My whole house was like that just a bunch of stuff for no real reason that was actually pulling away from the quality of our lives, overstimulating all of us and really just creating an environment of tension. There was way too many clothes, clothes that we didn’t even really like or need, but we had bought. So we just kept them, especially because we were really broke at the time. So I think that scarcity mindset absolutely had a say in that as well. Everything just was like in that energy of just overwhelmed, overstuffed for no reason, but afraid to get rid of anything and not realizing that all of those things will take up your space and your time. So, because my house was so overstuffed, I was constantly working to just keep it maintained. I was blogging, I wanted to turn that into something bigger, which I eventually did obviously. My husband was working really, really long hours, six days a week. I never saw him. I felt like I didn’t have any help. It was really hard. And I had three under three.

Not only was I making things harder on myself, but my actual season of life really truly was difficult. So I was struggling with depression, I was feeling like I had this life that I had wanted where I was a mom and I had these kids and I married my junior high sweetheart. I’ve known Brian forever and we had this life that we wanted, but I was really struggling with it. And for that, I felt so guilty. So it was just like all of these things on top of each other, the actual overwhelm, the over cluttered house, the constant need to clean up, never being able to get on top of anything. I felt like I was getting my kids out of my way constantly in order to catch up on the housework. And then I never actually caught up though.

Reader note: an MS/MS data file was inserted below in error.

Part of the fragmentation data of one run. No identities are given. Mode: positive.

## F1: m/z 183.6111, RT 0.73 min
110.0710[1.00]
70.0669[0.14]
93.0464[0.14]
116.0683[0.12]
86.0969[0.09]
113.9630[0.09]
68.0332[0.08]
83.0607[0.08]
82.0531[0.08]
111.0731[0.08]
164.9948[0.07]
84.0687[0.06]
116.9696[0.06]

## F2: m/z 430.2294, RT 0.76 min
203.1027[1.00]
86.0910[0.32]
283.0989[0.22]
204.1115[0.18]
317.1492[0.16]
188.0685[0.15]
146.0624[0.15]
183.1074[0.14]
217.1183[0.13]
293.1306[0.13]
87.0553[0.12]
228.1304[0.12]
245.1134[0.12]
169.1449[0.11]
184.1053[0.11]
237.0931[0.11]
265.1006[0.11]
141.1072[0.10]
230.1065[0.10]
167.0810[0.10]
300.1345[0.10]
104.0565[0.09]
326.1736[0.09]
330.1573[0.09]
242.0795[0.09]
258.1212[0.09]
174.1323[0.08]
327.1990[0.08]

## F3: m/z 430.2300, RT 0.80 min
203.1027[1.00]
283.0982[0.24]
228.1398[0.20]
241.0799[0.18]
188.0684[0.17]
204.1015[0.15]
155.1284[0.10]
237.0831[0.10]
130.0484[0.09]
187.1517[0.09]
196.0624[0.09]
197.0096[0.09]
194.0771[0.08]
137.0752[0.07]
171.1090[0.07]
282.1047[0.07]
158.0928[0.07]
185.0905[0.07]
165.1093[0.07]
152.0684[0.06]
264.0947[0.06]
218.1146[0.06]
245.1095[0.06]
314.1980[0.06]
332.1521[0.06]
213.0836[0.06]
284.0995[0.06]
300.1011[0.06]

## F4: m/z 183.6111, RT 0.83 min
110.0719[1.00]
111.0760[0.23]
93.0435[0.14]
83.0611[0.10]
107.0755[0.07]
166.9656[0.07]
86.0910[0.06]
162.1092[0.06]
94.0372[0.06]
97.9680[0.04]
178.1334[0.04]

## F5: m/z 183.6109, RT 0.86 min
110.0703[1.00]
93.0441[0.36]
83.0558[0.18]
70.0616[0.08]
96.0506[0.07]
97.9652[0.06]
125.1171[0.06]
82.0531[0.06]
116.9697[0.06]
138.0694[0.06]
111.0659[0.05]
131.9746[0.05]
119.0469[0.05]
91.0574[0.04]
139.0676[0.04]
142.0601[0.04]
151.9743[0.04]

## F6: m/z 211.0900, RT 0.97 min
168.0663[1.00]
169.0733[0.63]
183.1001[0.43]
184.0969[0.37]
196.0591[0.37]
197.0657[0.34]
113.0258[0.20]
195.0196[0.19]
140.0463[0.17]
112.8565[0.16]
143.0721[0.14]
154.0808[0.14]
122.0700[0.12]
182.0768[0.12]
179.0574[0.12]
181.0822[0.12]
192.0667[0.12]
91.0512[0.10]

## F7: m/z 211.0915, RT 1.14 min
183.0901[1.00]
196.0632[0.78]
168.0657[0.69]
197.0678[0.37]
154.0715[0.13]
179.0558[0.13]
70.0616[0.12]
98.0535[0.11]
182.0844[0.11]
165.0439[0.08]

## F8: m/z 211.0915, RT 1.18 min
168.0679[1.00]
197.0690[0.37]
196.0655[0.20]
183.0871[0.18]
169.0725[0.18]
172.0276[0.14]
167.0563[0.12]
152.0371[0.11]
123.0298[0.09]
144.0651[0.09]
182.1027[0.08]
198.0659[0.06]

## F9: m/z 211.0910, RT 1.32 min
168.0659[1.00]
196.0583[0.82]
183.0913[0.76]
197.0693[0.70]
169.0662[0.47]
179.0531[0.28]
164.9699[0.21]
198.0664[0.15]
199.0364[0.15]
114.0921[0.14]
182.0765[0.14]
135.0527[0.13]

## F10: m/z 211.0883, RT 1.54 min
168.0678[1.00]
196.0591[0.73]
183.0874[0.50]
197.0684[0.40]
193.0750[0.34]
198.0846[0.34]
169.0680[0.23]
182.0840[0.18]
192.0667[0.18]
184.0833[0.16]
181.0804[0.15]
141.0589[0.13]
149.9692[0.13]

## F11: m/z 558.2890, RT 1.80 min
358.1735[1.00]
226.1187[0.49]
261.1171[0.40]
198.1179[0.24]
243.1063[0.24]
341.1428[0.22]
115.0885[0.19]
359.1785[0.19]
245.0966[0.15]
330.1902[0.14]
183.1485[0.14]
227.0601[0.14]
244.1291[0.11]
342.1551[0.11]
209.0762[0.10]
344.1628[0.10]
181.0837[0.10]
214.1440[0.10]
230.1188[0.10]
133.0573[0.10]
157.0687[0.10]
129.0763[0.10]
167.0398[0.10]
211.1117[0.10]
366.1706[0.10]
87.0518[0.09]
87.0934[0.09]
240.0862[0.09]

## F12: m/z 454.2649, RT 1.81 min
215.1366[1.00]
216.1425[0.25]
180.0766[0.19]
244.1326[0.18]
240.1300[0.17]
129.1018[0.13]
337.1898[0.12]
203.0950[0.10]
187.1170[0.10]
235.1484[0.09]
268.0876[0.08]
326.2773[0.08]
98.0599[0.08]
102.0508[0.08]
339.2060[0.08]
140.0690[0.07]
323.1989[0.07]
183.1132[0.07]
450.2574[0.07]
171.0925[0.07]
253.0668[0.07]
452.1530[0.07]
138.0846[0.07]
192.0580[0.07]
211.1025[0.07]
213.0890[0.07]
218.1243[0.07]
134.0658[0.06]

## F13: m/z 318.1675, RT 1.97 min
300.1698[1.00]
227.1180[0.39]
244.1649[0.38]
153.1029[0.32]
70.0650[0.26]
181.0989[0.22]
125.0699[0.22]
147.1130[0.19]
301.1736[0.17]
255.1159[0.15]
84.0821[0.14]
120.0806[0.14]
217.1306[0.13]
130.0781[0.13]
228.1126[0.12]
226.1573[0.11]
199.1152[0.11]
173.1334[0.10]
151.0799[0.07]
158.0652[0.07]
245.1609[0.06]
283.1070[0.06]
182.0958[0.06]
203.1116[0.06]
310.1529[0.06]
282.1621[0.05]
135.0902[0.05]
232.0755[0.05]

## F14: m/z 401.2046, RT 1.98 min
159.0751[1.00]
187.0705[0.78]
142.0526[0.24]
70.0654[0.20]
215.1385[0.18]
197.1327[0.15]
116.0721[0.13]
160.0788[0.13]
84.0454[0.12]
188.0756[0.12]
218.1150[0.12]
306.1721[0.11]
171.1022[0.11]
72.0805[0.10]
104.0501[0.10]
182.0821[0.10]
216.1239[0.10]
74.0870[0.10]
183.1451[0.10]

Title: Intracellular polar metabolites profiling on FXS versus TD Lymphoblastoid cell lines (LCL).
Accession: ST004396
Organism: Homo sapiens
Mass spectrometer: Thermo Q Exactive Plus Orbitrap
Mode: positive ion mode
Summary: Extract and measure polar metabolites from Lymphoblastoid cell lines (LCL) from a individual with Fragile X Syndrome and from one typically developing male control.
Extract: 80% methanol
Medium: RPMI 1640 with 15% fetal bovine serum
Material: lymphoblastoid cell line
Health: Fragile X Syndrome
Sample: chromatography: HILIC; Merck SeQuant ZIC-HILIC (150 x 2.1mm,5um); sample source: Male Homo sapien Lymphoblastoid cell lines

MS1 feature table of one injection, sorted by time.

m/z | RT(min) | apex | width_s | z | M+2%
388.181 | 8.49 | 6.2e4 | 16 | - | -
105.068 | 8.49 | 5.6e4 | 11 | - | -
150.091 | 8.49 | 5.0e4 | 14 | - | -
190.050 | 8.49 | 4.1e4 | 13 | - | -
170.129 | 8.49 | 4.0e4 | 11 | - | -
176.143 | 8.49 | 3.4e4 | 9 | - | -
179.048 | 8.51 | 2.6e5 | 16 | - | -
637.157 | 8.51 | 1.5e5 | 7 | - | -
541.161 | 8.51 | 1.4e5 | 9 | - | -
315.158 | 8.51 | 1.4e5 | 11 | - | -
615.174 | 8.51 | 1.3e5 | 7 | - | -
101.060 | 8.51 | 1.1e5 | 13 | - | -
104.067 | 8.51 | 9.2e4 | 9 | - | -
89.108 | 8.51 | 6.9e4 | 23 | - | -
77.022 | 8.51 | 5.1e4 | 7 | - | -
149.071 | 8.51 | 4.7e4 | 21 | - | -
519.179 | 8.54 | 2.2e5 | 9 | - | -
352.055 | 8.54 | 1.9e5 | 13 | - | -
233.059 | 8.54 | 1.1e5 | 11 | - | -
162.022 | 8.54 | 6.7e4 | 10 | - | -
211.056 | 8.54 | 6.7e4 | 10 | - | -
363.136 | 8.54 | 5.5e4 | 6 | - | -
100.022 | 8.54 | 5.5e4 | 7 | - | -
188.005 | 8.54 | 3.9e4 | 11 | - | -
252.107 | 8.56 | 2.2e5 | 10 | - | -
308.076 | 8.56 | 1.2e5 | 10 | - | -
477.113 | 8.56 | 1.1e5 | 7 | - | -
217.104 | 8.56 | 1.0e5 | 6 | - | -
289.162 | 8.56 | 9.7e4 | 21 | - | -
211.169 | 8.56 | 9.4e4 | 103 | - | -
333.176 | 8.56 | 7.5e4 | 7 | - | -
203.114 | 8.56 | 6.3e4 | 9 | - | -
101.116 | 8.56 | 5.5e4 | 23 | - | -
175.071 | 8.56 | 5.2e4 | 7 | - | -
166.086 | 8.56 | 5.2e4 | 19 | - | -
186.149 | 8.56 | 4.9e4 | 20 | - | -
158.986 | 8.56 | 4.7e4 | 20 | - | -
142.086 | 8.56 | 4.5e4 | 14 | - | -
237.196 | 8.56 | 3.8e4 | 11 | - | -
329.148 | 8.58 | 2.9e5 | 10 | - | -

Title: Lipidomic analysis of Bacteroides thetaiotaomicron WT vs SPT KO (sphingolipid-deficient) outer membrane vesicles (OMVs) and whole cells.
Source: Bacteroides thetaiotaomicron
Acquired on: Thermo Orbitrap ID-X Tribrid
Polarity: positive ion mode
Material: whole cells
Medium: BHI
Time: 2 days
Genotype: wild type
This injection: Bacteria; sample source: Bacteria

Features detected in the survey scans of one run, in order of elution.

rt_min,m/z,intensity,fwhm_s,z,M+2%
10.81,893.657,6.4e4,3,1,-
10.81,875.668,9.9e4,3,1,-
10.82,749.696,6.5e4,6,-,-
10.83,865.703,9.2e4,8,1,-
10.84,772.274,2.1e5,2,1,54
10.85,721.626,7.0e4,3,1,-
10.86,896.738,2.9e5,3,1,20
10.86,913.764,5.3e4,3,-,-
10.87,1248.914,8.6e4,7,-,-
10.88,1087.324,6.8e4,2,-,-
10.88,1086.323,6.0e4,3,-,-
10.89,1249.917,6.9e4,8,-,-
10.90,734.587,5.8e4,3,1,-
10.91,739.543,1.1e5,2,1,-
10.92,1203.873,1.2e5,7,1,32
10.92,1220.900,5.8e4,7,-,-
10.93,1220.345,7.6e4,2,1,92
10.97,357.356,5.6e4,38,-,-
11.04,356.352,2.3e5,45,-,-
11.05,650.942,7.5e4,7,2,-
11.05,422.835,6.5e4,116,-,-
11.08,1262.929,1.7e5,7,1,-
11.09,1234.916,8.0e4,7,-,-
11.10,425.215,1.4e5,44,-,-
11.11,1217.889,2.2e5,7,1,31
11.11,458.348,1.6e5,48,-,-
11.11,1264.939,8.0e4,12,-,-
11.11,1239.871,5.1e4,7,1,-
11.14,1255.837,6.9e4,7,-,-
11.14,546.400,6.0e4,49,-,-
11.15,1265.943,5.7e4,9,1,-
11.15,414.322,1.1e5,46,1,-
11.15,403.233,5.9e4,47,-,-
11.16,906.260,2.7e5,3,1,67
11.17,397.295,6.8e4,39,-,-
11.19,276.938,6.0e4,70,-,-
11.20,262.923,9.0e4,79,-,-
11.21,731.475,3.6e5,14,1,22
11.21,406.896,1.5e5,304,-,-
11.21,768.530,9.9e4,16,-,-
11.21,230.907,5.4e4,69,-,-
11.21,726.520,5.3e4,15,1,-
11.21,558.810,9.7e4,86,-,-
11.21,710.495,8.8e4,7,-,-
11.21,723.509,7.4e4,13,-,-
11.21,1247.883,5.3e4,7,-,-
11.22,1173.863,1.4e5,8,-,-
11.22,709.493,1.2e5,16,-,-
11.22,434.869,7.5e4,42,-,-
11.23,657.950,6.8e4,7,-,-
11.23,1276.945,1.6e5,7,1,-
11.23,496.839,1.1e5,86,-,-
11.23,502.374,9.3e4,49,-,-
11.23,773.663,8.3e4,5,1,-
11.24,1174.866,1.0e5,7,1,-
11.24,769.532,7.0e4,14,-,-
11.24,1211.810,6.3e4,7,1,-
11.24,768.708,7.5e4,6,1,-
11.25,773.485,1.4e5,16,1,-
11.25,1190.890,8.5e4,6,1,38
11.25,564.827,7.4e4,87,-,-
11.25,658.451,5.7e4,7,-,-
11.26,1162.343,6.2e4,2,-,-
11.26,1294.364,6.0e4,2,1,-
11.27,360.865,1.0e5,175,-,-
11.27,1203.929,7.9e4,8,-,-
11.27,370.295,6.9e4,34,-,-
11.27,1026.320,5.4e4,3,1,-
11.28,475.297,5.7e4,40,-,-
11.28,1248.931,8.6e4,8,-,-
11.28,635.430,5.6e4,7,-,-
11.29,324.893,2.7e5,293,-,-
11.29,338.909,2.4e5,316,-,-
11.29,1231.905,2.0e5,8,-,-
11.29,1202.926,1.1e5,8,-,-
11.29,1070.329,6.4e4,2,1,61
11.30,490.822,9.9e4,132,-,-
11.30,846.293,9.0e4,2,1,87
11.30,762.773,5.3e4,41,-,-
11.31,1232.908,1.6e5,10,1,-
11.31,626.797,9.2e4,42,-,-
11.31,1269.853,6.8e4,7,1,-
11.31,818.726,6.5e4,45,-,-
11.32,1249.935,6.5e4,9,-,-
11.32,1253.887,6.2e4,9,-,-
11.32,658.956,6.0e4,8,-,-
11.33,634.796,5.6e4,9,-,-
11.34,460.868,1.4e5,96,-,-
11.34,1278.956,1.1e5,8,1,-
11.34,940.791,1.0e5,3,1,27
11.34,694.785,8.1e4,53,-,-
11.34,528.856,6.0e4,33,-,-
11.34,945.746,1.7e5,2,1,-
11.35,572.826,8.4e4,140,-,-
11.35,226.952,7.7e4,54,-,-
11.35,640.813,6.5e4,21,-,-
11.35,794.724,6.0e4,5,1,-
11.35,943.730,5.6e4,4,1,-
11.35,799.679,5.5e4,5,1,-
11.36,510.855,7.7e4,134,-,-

So that was the place that I was in when I really just kind of had this breaking point. And I kind of just locked myself in my bathroom one day and just sat on the floor and cried and just really wanted to find an answer. I wanted to figure out, like, why do I suck at this so bad Is this motherhood? The mom culture out there says that. Yes it is. It’s a joke. It’s a shit-show. Like it’s always going to be overwhelming, coffee all day and then wine and then they’re finally in bed and you can have the moment to yourself, but then you got to do it all over again the next day. Like it’s very desperate and very negative and I was caught in that big time.